Photo kindly donated by Robert McGillivray.
The chassis for a batch of 10 single deck buses were ordered during the Second World War when the Daimler company was taking orders for production after hostilities ceased. In the event only 7 were delivered, 14 being received in July 1948. The completed vehicles had B34R timber framed bodywork built locally in Kittybrewster by Wlliam Walker, Ashgrove Coachworks. These buses were originally used on lighter loaded services and on the many contract and private hire runs within the city.
As an economy measure, the Corporation had sold off its fleet of 10 Crossley touring coaches in 1956 and, in part substitution, these then relatively young Daimler single decker’s were used. In preparation, all had been rebuilt in King Street workshops in 1956 with a front door in place of the rear entrance. Two of the group were rebodied by Alexander, Falkirk, in 1958 (see ACT 11) and all bar one of the remainder were eventually rebuilt in King Street workshops to resemble the Alexander bodywork. Number 14 was thus rebuilt in 1963 to B31F bodywork layout; it was renumbered 44 in 1967 to make way for new driver only single decker’s (see ACT 10 and ACT 14 (AEC)). It was not modified to be used for driver only operation in stage carriage service and until withdrawn in 1971 it was used for city tours, private hire and contract work.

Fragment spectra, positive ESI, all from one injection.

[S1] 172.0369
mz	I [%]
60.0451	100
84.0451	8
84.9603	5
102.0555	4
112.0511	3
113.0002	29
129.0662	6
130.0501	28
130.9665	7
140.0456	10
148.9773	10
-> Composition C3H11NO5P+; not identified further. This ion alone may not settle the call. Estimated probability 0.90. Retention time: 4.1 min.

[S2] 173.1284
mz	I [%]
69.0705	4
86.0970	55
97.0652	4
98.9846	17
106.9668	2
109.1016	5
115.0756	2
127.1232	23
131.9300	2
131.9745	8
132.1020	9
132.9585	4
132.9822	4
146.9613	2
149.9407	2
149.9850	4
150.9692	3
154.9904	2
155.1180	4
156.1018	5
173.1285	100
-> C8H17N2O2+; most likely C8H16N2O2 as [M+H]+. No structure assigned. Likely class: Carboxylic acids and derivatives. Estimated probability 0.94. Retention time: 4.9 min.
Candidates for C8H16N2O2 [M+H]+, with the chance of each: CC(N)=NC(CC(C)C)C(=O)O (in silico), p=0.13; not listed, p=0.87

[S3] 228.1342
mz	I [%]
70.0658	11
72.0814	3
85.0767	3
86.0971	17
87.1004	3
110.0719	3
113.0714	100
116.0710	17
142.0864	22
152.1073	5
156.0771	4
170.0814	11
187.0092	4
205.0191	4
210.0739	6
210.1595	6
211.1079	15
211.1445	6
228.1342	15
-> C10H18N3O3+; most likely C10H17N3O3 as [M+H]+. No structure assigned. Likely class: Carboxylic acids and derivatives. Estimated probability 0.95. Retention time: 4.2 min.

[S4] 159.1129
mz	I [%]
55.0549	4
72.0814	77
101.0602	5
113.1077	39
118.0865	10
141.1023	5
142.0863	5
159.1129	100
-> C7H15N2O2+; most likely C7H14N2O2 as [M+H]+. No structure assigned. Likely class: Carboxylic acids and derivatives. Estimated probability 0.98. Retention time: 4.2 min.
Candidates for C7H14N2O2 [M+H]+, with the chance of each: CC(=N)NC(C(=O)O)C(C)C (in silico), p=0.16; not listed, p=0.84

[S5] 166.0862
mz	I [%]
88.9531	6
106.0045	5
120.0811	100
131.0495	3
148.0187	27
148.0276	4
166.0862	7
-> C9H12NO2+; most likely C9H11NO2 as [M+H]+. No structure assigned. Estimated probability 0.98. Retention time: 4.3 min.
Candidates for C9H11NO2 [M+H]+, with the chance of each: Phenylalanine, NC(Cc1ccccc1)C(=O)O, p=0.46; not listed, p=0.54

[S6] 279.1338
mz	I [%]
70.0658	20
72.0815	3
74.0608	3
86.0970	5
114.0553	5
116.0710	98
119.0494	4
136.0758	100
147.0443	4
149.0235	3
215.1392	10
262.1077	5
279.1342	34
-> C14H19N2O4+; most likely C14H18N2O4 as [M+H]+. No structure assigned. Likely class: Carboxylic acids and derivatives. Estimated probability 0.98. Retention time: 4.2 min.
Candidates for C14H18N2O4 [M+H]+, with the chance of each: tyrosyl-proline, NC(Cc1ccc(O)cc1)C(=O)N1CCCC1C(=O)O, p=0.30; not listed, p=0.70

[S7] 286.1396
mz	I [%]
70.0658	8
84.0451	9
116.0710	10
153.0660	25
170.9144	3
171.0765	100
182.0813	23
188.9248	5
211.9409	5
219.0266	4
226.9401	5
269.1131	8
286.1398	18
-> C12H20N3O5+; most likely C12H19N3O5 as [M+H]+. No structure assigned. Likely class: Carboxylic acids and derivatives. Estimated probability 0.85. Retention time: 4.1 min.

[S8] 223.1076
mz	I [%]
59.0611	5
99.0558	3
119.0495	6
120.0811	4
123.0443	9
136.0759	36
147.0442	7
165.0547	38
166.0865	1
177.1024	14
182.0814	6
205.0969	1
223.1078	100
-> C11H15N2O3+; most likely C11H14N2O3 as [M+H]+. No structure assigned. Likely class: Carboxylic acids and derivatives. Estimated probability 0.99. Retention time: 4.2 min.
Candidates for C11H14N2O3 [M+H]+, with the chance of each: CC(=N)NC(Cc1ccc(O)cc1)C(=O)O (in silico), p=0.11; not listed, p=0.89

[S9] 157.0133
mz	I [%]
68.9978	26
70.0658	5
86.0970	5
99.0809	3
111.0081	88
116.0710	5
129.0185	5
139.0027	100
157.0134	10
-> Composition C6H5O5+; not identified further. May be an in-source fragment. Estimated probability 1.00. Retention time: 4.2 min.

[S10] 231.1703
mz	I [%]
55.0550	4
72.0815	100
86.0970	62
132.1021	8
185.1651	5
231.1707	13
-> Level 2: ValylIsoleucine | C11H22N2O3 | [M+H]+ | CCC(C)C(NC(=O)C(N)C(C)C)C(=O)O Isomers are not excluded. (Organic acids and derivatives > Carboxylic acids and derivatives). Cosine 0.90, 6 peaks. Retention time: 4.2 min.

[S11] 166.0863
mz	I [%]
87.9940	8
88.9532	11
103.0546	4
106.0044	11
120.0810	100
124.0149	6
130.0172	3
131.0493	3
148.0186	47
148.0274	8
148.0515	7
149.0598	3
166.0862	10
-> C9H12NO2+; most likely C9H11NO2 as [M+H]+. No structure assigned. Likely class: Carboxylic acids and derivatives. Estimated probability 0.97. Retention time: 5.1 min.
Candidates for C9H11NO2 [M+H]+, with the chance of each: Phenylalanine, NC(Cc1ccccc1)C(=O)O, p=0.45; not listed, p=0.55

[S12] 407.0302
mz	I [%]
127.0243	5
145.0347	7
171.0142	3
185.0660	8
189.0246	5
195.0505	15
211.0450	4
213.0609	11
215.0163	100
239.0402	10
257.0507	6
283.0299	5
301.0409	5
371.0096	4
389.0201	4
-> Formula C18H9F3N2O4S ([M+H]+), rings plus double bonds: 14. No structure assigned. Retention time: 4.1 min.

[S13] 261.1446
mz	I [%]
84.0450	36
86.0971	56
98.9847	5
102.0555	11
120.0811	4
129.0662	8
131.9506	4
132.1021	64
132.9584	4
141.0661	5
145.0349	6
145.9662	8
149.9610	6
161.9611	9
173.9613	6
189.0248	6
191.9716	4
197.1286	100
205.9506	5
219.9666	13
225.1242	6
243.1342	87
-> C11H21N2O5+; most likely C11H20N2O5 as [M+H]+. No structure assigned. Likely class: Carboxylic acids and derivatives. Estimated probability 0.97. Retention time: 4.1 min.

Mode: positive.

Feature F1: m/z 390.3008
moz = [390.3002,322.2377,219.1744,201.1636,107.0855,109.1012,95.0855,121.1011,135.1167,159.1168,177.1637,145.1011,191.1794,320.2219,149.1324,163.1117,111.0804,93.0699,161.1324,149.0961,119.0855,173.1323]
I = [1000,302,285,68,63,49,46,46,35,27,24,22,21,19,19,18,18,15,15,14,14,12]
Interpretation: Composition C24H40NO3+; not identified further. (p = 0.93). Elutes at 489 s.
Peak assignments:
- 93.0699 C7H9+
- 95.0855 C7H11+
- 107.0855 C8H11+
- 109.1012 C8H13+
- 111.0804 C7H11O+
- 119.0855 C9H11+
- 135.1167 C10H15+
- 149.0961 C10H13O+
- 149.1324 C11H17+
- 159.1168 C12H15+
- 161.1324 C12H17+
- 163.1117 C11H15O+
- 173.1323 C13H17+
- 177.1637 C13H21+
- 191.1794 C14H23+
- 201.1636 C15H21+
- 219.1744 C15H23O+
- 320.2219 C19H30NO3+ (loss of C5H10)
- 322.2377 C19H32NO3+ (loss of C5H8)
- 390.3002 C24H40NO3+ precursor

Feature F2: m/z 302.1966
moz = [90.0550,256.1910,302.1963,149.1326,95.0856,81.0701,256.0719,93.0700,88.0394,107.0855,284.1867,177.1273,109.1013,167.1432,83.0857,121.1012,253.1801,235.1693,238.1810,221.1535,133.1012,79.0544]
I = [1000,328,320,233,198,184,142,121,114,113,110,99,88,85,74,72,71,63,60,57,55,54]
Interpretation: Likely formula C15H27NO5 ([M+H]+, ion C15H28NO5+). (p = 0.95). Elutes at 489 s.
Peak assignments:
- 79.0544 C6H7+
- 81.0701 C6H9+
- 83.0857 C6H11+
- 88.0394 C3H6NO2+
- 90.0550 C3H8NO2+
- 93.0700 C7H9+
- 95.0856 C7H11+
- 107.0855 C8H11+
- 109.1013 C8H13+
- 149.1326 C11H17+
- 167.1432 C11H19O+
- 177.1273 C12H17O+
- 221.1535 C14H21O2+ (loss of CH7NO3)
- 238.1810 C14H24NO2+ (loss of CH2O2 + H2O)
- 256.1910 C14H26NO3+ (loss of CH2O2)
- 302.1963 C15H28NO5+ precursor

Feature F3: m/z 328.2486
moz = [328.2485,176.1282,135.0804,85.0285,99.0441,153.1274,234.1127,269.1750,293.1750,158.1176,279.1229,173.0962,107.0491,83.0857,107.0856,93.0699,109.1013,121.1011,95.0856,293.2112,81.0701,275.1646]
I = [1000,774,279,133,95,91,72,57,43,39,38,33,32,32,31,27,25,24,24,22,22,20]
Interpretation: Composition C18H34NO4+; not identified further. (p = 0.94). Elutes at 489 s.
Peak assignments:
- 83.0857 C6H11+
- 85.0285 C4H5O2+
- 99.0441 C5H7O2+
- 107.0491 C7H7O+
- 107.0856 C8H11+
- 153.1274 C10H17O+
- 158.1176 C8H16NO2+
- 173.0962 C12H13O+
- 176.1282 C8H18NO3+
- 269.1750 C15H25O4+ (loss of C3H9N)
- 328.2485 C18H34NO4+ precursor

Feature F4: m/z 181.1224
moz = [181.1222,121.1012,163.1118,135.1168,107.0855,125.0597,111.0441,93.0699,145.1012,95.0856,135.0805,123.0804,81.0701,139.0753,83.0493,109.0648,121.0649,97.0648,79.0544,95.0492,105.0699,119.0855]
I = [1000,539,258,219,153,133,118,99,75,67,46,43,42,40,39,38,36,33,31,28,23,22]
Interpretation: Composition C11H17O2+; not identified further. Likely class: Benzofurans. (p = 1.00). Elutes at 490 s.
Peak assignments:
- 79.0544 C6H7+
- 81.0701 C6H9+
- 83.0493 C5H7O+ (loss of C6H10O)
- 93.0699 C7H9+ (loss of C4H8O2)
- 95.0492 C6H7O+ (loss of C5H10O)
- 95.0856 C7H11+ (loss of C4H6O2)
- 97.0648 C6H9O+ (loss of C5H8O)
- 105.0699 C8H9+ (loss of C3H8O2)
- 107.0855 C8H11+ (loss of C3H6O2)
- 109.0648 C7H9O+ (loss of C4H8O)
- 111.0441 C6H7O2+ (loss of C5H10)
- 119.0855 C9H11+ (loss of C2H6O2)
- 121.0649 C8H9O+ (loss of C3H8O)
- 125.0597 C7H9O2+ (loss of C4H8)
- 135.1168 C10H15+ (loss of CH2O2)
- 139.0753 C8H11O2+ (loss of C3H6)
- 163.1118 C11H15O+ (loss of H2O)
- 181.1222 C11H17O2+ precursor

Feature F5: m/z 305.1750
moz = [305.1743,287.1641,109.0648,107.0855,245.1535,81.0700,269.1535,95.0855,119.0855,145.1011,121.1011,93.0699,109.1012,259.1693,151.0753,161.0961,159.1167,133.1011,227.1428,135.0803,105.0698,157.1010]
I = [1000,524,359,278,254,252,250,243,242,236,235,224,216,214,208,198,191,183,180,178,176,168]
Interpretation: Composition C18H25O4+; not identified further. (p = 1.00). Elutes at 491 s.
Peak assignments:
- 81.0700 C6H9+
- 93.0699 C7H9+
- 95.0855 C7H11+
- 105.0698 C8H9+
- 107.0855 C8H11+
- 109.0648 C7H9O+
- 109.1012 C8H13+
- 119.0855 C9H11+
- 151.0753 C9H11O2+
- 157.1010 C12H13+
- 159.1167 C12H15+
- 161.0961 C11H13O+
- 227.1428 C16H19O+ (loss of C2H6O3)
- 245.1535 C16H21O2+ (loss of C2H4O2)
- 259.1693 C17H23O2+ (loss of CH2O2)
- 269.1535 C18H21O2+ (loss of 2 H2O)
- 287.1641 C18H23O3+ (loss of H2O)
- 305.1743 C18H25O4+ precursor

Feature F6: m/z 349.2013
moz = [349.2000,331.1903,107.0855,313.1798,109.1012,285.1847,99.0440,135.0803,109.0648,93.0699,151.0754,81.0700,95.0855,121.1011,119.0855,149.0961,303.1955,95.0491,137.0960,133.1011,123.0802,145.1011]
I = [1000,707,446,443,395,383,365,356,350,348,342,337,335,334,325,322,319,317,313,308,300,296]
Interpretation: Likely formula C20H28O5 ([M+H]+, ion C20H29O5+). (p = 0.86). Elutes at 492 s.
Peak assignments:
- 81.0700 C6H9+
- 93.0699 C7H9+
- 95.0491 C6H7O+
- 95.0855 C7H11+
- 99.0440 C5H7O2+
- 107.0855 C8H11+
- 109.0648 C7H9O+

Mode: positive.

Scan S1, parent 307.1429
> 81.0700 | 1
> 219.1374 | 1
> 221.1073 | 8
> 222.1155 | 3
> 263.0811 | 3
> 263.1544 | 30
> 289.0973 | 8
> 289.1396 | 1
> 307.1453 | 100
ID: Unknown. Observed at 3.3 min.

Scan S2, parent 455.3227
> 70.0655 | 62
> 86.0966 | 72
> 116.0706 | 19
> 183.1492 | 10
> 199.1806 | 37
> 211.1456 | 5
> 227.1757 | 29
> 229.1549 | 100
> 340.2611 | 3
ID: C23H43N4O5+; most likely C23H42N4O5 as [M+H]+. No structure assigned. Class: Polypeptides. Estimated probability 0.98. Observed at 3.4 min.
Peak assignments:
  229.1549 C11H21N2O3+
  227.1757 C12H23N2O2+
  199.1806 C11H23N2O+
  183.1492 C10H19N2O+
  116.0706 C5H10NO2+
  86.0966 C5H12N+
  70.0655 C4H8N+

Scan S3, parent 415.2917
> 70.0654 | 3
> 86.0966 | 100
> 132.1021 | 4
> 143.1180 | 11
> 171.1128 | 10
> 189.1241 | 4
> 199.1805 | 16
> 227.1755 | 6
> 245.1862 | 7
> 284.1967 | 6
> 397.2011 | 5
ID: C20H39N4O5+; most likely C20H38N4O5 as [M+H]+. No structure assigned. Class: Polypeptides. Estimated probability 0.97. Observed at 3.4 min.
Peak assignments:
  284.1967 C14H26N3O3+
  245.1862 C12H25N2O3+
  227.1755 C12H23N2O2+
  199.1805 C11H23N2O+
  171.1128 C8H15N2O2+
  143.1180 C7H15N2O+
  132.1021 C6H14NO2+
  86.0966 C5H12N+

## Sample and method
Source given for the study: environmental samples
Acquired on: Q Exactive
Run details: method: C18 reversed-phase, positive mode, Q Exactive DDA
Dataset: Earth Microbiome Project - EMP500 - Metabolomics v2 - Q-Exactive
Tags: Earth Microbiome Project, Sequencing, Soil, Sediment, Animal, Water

After its sale, 14/44 saw further passenger service with A&C McLennan of Spittalfield, Perthshire, who, in turn, sold it to preservationists in Lancashire in 1975. The bus was kindly donated to the Trust by the Ribble Vehicle Preservation Trust.